46. “…one of the strongest motives that lead men to art and science is escape from everyday life with its painful crudity and hopeless dreariness, from the fetters of one’s own ever-shifting desires. A finely tempered nature longs to escape from the personal life into the world of objective perception and thought.”
  47. “He who joyfully marches to music rank and file, has already earned my contempt. He has been given a large brain by mistake, since for him the spinal cord would surely suffice. This disgrace to civilization should be done away with at once. Heroism at command, how violently I hate all this, how despicable and ignoble war is; I would rather be torn to shreds than be a part of so base an action. It is my conviction that killing under the cloak of war is nothing but an act of murder.”
  48. “A human being is a part of a whole, called by us ‘universe’, a part limited in time and space. He experiences himself, his thoughts and feelings as something separated from the rest… a kind of optical delusion of his consciousness. This delusion is a kind of prison for us, restricting us to our personal desires and to affection for a few persons nearest to us. Our task must be to free ourselves from this prison by widening our circle of compassion to embrace all living creatures and the whole of nature in its beauty.”
  49. “Not everything that counts can be counted, and not everything that can be counted counts.”
  50. “So, where is the fiftieth? (Not Einstein, but it was just pointed out to me that I only had 49. Fixed that.)”
Compiled by: Kevin Harris 1995

Ideas And Opinions

10 People's Lives in Photographs

Famous for its lists, Listverse has published its lineup of the ten most famous life stories as told in photographs. You can see the rest here.

From the site regarding this iconic image::
"I know most would be expecting this photo to show up on this list. It is the most recognized photograph in the history of National Geographic. Because of this photograph this girl’s story seems amazing, but it’s probably not that unusual during that time. After a Soviet strike that killed Sharbat Gula’s parents, she was forced to hike over the mountains to the Nasir Bagh refugee camp, in neighboring Pakistan, with her siblings and grandmother. It was there that photographer Steve McCurry took the, now famous, photo. Her face became a symbol of the 1980s Afghan conflict, and of the refugee situation worldwide. When the photo first appeared in the magazine, her name was unknown and the photo was just titled “Afghan Girl”. For over 17 years, the Afghan Girl’s name and identity remained a mystery, until McCurry and a National Geographic team traveled to Afghanistan in 2002, to locate her. After many false claims, they finally found her after meeting her brother, who had similar green eyes, in one of the countries remote regions. She was now a woman around 30 years old, and a married mother of three girls. When McCurry was given permission to meet with her again, he told her that her image had become famous. Sharbat was not particularly interested in her personal fame, but she was pleased when he told her she had also come to be a symbol of the dignity and resilience of her people. When her brother was asked what his sister’s life is like, he said this: She rises before sunrise and prays. She fetches water from the stream. She cooks, cleans, does laundry. She cares for her children; they are the center of her life. Robina is 13, Zahida is three, Alia, the baby, is one. A fourth daughter died in infancy. Sharbat has never known a happy day, except perhaps the day of her marriage. Shabat had never seen her famous portrait before it was shown to her, then. She also agreed to have her picture taken for the second time in her life. You can see the picture here."

National Geographic: The Photographs (National Geographic Collectors Series)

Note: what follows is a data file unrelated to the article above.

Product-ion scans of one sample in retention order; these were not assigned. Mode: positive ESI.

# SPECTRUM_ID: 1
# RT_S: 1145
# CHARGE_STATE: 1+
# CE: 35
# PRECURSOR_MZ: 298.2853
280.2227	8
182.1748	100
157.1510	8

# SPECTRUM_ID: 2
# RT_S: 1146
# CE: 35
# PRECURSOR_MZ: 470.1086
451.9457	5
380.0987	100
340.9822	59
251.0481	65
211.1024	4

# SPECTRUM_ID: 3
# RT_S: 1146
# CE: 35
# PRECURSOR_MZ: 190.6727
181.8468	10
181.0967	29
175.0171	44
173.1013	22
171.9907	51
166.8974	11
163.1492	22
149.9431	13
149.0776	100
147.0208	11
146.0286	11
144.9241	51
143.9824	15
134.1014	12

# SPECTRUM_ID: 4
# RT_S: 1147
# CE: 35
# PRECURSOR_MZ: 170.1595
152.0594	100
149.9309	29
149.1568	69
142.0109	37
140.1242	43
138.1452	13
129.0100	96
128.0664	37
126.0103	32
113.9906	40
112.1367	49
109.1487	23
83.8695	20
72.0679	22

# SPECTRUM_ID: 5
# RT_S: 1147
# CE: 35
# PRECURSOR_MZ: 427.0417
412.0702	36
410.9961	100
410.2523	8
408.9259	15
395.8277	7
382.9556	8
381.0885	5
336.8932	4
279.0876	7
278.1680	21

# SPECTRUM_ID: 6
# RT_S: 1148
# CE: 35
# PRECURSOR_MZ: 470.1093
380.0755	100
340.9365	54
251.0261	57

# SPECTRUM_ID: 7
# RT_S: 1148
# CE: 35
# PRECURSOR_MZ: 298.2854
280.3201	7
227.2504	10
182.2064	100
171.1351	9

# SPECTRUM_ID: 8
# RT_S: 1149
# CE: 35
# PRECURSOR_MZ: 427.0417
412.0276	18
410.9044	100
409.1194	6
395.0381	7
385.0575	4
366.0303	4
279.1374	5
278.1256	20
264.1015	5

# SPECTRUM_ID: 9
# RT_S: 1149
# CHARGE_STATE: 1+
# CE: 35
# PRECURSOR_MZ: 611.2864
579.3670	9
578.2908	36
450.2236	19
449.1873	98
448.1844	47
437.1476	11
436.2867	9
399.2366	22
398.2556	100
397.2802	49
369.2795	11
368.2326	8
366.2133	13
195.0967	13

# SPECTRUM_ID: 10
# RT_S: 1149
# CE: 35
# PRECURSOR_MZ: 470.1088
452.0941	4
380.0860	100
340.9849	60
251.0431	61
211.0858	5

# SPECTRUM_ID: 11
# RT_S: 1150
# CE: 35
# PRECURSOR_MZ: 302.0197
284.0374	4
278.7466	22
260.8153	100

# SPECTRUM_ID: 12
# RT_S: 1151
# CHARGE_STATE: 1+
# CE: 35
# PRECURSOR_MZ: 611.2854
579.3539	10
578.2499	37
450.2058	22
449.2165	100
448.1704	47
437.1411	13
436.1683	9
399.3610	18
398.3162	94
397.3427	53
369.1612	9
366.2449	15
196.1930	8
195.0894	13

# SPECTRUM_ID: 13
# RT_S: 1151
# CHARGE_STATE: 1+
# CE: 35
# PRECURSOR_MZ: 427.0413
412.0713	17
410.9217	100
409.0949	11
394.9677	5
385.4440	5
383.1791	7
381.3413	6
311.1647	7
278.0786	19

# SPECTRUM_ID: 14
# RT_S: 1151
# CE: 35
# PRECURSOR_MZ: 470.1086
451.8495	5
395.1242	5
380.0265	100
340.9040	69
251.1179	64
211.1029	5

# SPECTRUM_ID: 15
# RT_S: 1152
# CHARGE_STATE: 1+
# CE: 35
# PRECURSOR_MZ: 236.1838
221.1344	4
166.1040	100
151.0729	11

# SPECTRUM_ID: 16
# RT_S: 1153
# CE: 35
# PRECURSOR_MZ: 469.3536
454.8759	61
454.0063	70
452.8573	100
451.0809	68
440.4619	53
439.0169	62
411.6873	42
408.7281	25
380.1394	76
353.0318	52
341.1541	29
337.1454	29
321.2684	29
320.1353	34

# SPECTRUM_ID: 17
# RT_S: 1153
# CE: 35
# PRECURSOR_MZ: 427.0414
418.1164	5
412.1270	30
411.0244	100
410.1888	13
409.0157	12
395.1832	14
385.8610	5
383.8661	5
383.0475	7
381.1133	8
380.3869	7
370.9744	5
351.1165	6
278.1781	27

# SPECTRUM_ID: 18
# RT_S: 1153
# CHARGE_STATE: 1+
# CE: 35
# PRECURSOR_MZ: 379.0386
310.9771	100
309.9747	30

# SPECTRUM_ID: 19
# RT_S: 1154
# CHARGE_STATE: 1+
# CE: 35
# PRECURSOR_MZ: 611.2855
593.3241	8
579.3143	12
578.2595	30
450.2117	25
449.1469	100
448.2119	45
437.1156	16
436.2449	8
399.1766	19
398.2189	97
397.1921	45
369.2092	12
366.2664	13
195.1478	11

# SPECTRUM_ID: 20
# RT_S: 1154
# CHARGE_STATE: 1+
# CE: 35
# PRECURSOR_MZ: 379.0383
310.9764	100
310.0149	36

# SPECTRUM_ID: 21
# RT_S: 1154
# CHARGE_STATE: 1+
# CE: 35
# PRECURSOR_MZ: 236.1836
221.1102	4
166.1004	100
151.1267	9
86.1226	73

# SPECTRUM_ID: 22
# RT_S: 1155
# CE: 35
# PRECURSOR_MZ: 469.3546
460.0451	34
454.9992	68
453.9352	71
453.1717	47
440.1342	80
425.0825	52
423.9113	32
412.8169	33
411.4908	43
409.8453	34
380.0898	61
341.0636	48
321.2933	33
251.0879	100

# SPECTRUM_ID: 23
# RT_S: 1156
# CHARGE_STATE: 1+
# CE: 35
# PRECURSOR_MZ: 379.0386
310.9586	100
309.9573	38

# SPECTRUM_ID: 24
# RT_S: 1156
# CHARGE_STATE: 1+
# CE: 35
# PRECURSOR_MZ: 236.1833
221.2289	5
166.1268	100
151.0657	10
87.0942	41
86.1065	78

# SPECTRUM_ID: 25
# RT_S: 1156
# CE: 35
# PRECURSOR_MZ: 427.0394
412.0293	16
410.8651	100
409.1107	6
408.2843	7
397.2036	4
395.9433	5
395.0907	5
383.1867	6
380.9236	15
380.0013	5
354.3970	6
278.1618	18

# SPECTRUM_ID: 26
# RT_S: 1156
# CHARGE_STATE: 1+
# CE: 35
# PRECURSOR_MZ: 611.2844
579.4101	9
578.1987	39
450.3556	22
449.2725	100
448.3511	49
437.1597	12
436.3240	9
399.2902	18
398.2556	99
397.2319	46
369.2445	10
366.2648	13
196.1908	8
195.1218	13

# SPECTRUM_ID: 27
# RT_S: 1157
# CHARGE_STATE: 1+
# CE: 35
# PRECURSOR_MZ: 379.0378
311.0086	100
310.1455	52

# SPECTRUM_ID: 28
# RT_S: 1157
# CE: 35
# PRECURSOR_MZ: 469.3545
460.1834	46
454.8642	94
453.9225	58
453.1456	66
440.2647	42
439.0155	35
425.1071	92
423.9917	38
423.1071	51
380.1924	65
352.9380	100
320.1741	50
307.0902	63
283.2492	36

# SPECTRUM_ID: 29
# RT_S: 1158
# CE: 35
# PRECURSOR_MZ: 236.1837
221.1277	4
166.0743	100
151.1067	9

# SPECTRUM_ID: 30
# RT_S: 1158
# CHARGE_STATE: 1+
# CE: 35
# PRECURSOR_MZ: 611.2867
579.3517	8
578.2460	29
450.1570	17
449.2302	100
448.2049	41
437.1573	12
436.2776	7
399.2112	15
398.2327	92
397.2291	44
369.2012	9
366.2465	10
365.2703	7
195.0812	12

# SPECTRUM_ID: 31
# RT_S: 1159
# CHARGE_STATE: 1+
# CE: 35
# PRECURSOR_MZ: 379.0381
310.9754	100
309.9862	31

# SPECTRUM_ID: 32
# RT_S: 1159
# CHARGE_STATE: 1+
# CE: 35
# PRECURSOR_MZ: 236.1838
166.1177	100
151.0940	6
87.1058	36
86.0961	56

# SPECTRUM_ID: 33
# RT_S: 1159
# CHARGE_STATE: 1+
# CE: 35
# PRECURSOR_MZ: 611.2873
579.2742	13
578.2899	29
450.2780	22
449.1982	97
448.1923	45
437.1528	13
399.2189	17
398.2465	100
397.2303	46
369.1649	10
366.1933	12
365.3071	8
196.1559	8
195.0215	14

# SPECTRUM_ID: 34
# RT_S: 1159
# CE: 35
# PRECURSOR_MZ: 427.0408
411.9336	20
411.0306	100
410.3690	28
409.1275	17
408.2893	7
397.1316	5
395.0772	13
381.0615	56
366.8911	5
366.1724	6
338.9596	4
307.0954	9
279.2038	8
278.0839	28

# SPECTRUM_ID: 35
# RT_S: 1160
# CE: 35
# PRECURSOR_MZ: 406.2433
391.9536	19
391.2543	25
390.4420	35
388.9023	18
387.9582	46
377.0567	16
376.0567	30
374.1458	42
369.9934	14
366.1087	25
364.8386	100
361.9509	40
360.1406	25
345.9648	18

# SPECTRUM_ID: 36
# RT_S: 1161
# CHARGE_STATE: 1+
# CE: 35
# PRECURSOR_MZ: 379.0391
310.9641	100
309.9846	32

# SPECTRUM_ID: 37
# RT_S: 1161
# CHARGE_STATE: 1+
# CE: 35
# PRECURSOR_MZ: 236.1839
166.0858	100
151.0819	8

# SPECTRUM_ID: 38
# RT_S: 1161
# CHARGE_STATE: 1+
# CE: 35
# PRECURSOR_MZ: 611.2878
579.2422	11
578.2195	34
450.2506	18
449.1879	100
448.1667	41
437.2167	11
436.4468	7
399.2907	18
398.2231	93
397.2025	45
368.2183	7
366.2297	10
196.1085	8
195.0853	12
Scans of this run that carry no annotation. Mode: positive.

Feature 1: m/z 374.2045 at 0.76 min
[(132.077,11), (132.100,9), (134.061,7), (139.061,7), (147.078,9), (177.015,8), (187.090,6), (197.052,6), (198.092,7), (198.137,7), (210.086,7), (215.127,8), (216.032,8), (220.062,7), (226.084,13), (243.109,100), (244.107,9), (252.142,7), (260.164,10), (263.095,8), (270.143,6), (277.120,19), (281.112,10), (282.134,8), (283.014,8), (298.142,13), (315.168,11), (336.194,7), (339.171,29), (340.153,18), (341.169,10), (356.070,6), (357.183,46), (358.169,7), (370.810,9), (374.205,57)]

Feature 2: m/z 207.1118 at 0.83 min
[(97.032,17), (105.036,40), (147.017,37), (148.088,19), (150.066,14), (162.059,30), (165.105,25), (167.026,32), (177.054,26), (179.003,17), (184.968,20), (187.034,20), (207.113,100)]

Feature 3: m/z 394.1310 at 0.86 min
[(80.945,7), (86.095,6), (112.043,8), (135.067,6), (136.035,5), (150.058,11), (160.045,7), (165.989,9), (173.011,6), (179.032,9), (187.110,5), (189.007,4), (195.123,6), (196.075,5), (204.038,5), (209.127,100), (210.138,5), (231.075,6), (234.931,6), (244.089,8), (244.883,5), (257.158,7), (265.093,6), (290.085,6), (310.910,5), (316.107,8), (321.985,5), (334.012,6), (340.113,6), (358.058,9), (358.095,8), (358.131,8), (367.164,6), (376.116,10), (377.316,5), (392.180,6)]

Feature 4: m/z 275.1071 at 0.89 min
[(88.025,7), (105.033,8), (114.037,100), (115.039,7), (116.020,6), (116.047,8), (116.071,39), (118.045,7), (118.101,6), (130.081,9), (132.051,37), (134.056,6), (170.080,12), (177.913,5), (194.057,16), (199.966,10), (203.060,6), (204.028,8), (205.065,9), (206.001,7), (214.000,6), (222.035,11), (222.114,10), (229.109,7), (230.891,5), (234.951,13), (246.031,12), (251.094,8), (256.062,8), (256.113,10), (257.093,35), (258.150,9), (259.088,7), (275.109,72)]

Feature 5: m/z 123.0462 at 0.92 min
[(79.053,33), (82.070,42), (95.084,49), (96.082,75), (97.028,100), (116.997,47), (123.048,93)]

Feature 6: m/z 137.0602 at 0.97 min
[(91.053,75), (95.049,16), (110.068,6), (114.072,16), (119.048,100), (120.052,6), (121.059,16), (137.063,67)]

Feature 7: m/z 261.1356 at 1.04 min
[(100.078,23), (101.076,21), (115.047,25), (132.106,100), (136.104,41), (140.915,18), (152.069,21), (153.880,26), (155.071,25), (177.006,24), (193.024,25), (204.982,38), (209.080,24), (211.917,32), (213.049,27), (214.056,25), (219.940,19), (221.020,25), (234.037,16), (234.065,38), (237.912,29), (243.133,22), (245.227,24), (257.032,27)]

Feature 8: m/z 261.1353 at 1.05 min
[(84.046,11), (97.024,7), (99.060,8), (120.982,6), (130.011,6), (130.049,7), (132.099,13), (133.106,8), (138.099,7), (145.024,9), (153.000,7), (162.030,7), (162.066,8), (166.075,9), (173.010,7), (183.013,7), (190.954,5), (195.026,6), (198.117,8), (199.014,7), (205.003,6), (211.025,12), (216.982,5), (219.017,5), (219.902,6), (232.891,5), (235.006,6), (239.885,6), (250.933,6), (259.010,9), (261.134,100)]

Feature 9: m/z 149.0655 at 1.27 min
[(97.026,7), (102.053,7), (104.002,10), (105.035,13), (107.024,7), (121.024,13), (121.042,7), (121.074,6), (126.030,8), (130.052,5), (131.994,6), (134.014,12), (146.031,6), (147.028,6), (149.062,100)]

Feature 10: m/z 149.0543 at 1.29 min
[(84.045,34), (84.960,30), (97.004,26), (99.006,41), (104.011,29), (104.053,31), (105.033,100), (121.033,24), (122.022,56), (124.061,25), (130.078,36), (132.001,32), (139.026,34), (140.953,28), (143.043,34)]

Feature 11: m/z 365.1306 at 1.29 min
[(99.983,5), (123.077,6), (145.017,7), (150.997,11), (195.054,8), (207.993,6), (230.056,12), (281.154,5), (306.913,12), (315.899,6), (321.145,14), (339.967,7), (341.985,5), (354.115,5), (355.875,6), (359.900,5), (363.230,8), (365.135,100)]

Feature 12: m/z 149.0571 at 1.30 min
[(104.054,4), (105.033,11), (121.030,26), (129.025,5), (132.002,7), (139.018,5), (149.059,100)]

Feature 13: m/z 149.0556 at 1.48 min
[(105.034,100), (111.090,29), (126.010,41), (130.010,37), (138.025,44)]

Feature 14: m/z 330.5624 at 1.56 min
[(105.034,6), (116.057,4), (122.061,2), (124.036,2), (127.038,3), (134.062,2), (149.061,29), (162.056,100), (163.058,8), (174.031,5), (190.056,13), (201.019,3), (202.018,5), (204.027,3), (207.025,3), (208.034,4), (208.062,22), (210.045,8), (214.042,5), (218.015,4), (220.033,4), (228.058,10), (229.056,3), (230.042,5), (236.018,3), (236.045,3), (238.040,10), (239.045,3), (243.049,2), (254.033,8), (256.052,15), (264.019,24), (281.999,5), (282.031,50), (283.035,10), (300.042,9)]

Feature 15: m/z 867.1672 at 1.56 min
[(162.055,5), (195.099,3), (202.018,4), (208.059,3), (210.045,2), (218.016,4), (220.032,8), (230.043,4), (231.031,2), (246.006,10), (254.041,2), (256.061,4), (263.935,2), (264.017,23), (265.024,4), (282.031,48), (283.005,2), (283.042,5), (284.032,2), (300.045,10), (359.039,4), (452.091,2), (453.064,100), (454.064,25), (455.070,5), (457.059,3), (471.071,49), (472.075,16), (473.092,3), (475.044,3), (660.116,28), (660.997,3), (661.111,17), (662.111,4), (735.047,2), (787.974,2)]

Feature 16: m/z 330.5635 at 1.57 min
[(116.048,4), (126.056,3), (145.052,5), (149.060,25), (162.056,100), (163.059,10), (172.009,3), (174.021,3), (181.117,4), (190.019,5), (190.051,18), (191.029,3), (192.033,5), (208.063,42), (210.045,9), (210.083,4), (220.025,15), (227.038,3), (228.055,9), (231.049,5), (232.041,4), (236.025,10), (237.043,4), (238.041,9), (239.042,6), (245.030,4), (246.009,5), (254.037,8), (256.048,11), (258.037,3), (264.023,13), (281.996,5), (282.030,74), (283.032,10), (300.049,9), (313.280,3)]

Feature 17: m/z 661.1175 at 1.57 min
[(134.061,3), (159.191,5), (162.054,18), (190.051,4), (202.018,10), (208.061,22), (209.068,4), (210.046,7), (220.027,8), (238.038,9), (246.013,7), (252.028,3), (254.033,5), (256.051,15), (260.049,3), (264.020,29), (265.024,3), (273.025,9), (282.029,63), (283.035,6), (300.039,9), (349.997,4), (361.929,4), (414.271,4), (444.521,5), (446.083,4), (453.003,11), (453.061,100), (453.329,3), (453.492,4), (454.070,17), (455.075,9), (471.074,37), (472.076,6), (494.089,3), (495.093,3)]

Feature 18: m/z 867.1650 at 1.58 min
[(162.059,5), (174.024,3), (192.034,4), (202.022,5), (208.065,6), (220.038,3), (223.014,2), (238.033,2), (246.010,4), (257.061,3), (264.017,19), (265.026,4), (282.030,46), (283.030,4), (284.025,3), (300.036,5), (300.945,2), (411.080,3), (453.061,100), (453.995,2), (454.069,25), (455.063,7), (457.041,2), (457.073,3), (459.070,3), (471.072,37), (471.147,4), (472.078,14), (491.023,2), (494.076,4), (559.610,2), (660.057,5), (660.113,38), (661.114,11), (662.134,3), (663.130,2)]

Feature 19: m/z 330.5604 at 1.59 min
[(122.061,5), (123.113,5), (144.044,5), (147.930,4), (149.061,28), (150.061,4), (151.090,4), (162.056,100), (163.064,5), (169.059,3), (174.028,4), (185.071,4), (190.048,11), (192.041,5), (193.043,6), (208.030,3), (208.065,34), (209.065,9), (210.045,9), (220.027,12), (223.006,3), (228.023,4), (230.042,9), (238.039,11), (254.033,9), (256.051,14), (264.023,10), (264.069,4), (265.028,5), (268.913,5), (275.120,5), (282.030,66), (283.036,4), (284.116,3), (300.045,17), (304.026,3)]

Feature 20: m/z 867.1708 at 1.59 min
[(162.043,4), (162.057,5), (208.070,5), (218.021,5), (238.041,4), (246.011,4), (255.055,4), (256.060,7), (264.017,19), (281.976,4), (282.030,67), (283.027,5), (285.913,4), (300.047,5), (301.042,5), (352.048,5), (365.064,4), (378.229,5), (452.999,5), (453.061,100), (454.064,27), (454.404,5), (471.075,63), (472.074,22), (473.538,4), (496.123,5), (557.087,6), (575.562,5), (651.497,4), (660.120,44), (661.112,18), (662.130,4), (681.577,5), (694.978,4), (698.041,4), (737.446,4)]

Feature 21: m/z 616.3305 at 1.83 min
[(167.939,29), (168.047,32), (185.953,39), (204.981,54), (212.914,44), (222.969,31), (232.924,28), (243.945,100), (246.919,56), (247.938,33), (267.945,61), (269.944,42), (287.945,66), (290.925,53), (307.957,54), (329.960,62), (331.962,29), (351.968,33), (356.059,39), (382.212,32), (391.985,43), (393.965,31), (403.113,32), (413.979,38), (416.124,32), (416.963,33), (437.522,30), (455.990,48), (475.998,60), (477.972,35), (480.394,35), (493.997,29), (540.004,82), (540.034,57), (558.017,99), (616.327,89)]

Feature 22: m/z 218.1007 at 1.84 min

The world's most interesting bookstores

Starting with my favorite: Lello e Irmao in Oporto, Portugal

Many more here.

Lonely Planet Portugal (Country Travel Guide)

A most excellent collection of movie posters

Hundreds more at Film on Paper

Found via Coudal Partners

TCM Greatest Classic Films Collection: Best Picture Winners (Casablanca / Gigi / An American in Paris / Mrs. Miniver)

Thursday, May 26, 2011

The Los Angeles Times Summer Reading Lists

The reading season is heating up! What novels and biographies are coming? What's quirky? What should the kids be reading? The LA Times reading guide of new and forthcoming titles offers up a hundred or so to help you decide what to read this summer.

If you prefer CNN, their 12 recommendations are here.

The Paris Wife: A Novel

The most targeted books (2009)

Click to enlarge

Found at The Toronto Star

120 Banned Books: Censorship Histories of World Literature

How to be a motion picture director

Click to enlarge a bit

Found at: On Animation, via Coudal Partners

Moviemakers' Master Class: Private Lessons from the World's Foremost Directors

Publishers bindings online, 1850 to 1930

Decorative bindings cover many of the books that people have in their homes today, but their owners are often unaware of their cultural and historical significance. These bindings reflect not only social and cultural history, but bibliographic history as well.

In September 2003, The University of Alabama, University Libraries, in partnership with the University of Wisconsin-Madison Libraries, received an IMLS National Leadership grant to create the digital resource, Publishers' Bindings Online, 1815-1930: The Art of Books (PBO).

The project will also afford students, teachers, binders, and scholars in many different areas the opportunity to study up to 5,000 decorative bindings from two different physical collections in a single, virtual location.

Found via MetaFilter

500 Handmade Books: Inspiring Interpretations of a Timeless Form (500 Series)

Books 2 Barcodes: The classics in QR

Books2Barcodes is an ongoing effort to convert all the world's great books to QR codes (2D barcodes). Each work featured here is the entire text of a piece of classic literature translated into several thousand barcodes. With a mobile device equipped with a camera and a barcode-scanning app, you can experience the joy of a great book as read through 800-character fragments on your cellphone.

At the moment their catalog includes:
Here is a sample from Ulysses (click to enlarge):

Found at Coudal Partners

The New Lifetime Reading Plan: The Classical Guide to World Literature, Revised and Expanded

Use Google Books to build your own car!